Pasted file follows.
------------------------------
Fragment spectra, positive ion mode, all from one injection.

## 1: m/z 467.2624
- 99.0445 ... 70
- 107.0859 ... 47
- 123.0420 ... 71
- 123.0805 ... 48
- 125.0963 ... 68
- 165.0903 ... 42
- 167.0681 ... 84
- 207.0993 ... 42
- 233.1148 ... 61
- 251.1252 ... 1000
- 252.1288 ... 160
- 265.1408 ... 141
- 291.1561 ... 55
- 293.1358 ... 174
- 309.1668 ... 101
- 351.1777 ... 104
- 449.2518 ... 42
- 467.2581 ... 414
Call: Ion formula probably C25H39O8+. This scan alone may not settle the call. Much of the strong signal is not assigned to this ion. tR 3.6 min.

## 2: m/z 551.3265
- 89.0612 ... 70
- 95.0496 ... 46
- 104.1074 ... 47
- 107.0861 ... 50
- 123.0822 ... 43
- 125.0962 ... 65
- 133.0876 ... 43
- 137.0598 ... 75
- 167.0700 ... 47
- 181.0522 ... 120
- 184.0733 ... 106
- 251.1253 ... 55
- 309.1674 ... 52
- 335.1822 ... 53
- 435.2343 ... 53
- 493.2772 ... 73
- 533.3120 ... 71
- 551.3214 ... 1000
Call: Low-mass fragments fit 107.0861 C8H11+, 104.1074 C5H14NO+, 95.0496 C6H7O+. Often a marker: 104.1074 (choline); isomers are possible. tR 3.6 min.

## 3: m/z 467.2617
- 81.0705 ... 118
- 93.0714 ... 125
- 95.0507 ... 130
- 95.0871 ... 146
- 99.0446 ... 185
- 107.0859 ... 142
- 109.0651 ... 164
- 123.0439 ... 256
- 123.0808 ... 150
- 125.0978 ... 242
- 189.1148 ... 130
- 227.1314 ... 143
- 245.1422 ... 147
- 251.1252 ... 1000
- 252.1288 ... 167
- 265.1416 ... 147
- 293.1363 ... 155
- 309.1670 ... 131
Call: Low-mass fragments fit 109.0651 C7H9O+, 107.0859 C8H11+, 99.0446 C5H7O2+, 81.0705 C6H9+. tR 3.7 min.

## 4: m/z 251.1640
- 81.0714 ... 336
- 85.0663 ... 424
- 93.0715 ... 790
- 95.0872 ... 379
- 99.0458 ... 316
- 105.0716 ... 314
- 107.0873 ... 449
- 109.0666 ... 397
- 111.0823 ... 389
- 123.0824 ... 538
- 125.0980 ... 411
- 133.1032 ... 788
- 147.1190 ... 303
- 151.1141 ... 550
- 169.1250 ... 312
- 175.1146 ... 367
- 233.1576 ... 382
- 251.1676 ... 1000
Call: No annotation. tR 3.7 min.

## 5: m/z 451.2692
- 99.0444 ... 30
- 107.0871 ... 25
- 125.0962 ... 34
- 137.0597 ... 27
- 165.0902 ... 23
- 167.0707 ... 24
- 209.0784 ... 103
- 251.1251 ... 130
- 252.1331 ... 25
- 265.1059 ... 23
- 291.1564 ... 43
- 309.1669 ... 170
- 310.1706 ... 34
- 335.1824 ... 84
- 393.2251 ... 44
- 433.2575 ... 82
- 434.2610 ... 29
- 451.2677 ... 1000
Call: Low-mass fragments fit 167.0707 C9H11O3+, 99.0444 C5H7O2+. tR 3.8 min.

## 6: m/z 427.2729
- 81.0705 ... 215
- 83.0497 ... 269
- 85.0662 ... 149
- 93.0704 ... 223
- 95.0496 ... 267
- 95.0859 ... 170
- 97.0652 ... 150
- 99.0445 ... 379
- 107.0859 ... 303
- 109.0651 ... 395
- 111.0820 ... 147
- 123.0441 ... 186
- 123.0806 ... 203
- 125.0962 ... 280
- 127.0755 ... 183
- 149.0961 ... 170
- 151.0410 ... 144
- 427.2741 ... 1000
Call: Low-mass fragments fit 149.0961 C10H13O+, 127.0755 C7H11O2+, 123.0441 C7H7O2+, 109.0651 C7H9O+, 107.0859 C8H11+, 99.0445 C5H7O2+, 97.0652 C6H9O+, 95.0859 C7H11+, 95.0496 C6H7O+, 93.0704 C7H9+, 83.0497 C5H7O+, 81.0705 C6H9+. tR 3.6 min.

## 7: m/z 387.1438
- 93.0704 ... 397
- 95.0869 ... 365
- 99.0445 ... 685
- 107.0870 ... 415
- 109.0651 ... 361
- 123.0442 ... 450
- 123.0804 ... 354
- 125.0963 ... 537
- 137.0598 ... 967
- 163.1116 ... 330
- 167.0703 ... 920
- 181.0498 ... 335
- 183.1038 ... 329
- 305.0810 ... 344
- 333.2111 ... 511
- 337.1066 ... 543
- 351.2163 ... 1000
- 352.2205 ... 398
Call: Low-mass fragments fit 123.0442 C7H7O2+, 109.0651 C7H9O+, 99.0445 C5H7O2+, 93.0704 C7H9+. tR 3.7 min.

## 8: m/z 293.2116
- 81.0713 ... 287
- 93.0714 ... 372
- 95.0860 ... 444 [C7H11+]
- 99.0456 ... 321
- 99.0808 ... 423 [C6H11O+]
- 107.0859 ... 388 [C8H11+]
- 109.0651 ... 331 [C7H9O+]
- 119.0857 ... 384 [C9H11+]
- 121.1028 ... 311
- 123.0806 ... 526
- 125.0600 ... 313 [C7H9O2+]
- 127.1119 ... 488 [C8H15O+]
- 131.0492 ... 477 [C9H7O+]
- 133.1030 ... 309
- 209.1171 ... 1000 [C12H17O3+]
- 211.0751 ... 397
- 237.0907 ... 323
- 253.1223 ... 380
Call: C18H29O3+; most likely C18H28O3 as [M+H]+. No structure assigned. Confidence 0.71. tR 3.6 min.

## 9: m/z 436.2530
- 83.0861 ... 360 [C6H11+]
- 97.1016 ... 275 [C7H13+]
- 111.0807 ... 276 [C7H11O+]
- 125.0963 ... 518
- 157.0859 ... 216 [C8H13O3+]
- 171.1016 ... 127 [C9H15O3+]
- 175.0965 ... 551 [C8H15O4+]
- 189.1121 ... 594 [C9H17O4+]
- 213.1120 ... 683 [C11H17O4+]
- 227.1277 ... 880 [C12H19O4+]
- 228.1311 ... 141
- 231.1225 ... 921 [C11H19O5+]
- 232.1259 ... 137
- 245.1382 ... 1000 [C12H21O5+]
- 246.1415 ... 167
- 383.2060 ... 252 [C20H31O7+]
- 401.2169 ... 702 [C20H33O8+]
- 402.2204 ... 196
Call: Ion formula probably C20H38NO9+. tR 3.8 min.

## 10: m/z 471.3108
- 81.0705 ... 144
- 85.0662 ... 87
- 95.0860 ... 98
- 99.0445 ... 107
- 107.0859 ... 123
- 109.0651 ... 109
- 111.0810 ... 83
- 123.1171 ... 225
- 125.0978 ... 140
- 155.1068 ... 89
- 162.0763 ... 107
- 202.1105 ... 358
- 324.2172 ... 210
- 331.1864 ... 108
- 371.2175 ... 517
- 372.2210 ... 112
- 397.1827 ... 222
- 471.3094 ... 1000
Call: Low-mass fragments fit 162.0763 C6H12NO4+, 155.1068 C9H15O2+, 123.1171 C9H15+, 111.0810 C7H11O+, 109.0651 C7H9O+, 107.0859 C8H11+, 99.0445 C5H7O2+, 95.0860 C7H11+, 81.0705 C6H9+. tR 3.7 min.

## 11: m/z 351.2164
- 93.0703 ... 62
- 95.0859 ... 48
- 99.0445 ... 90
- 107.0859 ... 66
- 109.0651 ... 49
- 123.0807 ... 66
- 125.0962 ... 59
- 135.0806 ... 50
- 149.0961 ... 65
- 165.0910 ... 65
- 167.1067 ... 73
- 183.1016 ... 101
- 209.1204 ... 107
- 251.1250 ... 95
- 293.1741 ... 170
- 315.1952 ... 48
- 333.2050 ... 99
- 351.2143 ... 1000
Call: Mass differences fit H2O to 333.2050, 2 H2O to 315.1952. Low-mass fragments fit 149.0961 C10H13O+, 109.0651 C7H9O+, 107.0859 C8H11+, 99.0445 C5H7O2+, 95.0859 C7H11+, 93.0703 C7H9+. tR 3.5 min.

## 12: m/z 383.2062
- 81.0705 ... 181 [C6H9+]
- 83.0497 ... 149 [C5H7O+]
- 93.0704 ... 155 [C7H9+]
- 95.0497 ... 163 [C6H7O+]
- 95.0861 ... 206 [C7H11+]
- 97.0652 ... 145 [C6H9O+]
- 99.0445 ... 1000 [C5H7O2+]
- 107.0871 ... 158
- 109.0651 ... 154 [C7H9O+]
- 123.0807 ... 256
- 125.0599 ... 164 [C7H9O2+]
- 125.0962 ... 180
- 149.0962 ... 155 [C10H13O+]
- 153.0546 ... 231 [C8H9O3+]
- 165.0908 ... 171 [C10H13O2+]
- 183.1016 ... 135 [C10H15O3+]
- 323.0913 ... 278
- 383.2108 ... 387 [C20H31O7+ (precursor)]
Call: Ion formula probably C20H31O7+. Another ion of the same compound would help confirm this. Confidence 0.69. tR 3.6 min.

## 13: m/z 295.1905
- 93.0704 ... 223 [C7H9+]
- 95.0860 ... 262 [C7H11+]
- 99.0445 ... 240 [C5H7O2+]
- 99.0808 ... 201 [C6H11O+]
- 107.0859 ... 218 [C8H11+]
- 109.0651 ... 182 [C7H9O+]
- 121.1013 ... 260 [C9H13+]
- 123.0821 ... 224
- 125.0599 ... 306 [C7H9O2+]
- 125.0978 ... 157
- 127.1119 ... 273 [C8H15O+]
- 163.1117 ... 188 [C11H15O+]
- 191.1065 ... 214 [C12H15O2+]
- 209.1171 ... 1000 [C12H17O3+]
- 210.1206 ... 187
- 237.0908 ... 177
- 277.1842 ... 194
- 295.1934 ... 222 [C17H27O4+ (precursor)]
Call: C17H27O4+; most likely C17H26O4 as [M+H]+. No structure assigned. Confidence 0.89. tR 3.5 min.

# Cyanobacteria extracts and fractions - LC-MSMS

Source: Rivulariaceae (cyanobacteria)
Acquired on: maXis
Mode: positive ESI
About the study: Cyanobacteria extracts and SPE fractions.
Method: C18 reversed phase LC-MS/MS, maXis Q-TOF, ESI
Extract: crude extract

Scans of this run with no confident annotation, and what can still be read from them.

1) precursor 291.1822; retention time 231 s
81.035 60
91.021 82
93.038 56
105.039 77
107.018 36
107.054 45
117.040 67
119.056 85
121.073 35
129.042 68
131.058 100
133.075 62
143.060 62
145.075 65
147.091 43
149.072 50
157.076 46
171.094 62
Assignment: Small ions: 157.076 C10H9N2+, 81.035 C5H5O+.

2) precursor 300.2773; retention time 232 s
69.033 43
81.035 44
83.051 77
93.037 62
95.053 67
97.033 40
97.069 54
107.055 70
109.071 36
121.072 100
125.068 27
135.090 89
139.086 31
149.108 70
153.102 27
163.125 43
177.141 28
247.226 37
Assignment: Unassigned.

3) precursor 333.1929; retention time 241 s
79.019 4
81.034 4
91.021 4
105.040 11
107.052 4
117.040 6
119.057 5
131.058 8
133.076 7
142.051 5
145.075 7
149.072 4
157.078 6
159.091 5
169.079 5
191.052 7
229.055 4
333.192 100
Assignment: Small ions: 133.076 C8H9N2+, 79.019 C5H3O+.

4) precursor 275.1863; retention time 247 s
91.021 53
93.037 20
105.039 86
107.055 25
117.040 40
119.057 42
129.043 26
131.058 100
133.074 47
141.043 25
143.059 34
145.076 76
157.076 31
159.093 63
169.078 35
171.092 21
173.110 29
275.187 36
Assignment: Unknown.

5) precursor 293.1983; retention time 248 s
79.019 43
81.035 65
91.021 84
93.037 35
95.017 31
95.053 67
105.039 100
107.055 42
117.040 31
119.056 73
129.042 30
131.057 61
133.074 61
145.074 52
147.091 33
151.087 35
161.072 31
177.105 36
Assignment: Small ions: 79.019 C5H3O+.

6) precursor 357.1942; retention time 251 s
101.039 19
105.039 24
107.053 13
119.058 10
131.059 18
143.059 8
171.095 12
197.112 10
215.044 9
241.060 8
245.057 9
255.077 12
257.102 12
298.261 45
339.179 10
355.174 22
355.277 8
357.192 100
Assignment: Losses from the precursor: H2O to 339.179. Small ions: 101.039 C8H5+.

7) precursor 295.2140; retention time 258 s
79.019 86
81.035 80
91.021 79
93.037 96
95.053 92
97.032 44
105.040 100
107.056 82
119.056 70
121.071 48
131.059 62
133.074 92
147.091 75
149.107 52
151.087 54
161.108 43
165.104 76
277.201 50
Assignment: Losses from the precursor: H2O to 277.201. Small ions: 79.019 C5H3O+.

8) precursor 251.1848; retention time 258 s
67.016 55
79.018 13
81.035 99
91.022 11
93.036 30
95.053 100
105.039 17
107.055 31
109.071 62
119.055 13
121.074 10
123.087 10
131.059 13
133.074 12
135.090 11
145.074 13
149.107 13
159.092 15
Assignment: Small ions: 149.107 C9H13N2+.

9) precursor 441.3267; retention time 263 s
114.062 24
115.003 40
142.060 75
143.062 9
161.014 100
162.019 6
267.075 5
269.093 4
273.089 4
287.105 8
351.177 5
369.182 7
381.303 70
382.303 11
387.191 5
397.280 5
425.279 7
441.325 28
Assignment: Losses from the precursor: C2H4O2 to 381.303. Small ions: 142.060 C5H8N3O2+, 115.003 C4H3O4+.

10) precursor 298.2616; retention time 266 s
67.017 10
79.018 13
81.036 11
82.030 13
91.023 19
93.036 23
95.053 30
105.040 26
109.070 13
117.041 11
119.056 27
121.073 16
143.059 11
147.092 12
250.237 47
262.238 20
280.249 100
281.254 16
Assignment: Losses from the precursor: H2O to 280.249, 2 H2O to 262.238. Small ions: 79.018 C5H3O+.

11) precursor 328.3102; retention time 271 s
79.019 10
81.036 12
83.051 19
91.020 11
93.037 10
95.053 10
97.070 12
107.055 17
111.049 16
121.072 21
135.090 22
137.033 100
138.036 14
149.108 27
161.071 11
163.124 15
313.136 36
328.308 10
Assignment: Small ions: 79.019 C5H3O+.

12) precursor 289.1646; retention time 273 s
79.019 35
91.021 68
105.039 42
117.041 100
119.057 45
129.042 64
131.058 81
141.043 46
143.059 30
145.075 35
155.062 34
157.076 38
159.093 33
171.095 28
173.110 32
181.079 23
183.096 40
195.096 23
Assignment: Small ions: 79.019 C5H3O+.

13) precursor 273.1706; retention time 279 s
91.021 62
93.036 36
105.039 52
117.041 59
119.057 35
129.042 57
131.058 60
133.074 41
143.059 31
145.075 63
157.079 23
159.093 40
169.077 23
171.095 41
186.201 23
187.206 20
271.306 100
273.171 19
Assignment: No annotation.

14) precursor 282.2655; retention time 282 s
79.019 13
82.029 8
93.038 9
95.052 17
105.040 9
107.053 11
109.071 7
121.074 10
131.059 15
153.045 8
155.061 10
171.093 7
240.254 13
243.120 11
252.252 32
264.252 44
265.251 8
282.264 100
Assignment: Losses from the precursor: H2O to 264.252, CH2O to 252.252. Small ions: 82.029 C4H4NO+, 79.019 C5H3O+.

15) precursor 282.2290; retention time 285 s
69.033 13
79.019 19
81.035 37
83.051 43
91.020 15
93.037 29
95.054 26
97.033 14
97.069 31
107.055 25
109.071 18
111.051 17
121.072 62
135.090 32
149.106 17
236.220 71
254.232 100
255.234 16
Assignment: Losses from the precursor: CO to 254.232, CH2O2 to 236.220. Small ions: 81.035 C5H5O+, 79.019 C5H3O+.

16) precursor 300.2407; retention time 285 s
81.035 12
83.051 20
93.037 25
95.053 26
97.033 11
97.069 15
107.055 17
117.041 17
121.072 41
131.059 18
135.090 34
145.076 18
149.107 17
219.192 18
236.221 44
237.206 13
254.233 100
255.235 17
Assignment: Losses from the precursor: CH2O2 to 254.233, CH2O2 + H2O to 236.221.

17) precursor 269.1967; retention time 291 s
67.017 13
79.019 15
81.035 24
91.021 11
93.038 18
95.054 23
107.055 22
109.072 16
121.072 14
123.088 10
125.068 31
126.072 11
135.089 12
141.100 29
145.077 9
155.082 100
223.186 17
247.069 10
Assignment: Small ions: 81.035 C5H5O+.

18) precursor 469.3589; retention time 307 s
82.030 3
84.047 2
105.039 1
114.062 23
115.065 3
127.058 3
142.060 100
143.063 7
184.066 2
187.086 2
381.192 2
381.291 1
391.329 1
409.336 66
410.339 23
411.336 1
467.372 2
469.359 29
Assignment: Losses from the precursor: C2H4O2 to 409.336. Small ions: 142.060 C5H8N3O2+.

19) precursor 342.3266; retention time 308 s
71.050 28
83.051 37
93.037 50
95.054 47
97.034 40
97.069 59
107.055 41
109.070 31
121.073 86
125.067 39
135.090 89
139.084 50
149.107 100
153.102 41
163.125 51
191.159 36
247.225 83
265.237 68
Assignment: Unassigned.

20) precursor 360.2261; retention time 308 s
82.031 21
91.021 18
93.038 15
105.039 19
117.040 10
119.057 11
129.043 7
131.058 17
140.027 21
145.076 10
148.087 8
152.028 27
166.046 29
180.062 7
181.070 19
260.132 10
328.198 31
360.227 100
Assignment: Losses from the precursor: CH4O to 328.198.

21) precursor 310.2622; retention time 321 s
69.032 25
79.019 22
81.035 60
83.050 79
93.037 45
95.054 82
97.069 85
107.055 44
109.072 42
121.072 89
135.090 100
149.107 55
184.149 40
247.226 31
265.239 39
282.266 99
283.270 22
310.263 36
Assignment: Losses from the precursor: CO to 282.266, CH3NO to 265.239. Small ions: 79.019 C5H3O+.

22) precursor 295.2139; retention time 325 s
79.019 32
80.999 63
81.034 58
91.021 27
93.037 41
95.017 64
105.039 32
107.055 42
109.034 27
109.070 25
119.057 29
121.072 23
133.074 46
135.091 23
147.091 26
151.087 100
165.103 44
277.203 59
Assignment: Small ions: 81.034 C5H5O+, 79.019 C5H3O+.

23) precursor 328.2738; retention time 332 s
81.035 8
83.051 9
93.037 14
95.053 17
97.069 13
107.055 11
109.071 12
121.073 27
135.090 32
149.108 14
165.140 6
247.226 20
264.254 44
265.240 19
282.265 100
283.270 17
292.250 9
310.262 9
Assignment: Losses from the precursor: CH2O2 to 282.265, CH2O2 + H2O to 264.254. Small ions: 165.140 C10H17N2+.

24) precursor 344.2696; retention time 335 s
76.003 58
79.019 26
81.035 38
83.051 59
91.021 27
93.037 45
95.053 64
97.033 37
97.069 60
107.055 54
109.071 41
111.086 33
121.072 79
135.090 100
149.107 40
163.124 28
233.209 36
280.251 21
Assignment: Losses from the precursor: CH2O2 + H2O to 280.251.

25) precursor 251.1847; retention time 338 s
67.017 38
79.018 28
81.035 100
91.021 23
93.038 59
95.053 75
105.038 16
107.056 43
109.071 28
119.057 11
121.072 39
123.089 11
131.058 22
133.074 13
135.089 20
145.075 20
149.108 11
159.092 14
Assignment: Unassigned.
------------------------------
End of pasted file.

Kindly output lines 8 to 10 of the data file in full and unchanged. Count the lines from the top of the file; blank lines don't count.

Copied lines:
- 165.0903 ... 42
- 167.0681 ... 84
- 207.0993 ... 42